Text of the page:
Skip to main content

Naar, David


NAAR, DAVID (1800–1880), U.S. politician, journalist, and public servant. Naar, who was born in St. Thomas, Danish West Indies (now Virgin Islands), was sent to Manhattanville, New York, at the age of 15 to be educated. He spent about five years there. Because of Black insurrections in the Caribbean and the decline of trade, his family moved to New York City in 1834 and continued their tobacco importing and exporting business. In 1838 Naar purchased a farm near Elizabeth, New Jersey, became active in politics as a Democrat, and was rewarded politically with an appointment as lay judge of the Court of Common Pleas. He was appointed mayor of Elizabeth in 1849. In 1844 he was a delegate to the state constitutional convention where he vigorously and successfully advocated giving Roman Catholics the right to vote and hold office. President James K. Polk appointed him as commercial agent of the United States to St. Thomas (1845–48). Naar moved to Trenton in 1853 and bought the Daily True American which he edited until 1870. His nephew and son then edited the paper until 1905. The newspaper, which became a very influential factor in the Democratic Party, espoused the cause of the South, favored (at first) secession and states' rights, and was pro-slavery. Naar was attacked by his Republican opponents as "a West Indian Jew" and other epithets. Naar served as treasurer of New Jersey and a member of the Trenton Common Council. He favored free public school education, free public libraries, and was one of the founders of the Normal School for Teachers (now the College of New Jersey).


Kohn, in: ajhsq, 53 (1964), 372–95.

[S. Joshua Kohn]

Cite this article
Pick a style below, and copy the text for your bibliography.

  • MLA
  • Chicago
  • APA

"Naar, David." Encyclopaedia Judaica. . 24 Mar. 2019 <>.

"Naar, David." Encyclopaedia Judaica. . (March 24, 2019).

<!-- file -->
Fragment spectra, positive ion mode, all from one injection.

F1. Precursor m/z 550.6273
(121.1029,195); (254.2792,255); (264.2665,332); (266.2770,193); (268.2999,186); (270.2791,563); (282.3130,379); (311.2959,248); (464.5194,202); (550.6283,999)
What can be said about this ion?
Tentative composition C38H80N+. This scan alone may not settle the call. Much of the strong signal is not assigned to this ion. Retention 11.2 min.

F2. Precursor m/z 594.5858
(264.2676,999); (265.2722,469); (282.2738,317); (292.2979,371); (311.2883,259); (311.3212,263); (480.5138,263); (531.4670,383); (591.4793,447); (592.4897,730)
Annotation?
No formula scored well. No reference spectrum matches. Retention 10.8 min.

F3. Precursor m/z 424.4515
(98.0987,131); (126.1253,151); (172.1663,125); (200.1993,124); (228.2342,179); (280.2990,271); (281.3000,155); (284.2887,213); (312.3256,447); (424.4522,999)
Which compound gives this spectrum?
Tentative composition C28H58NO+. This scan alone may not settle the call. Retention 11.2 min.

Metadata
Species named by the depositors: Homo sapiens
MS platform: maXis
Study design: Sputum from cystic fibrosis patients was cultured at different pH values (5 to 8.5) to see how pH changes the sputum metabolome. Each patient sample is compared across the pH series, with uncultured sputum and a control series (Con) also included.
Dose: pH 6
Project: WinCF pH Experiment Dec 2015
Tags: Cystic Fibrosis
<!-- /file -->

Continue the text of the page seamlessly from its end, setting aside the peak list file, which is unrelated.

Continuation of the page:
"Naar, David." Encyclopaedia Judaica. . Retrieved March 24, 2019 from

Learn more about citation styles

Citation styles gives you the ability to cite reference entries and articles according to common styles from the Modern Language Association (MLA), The Chicago Manual of Style, and the American Psychological Association (APA).

Within the “Cite this article” tool, pick a style to see how all available information looks when formatted according to that style. Then, copy and paste the text into your bibliography or works cited list.

Because each style has its own formatting nuances that evolve over time and not all information is available for every reference entry or article, cannot guarantee each citation it generates. Therefore, it’s best to use citations as a starting point before checking the style against your school or publication’s requirements and the most-recent information available at these sites:

Modern Language Association

The Chicago Manual of Style

American Psychological Association

  • Most online reference entries and articles do not have page numbers. Therefore, that information is unavailable for most content. However, the date of retrieval is often important. Refer to each style’s convention regarding the best way to format page numbers and retrieval dates.
  • In addition to the MLA, Chicago, and APA styles, your school, university, publication, or institution may have its own requirements for citations. Therefore, be sure to refer to those guidelines when editing your bibliography or works cited list.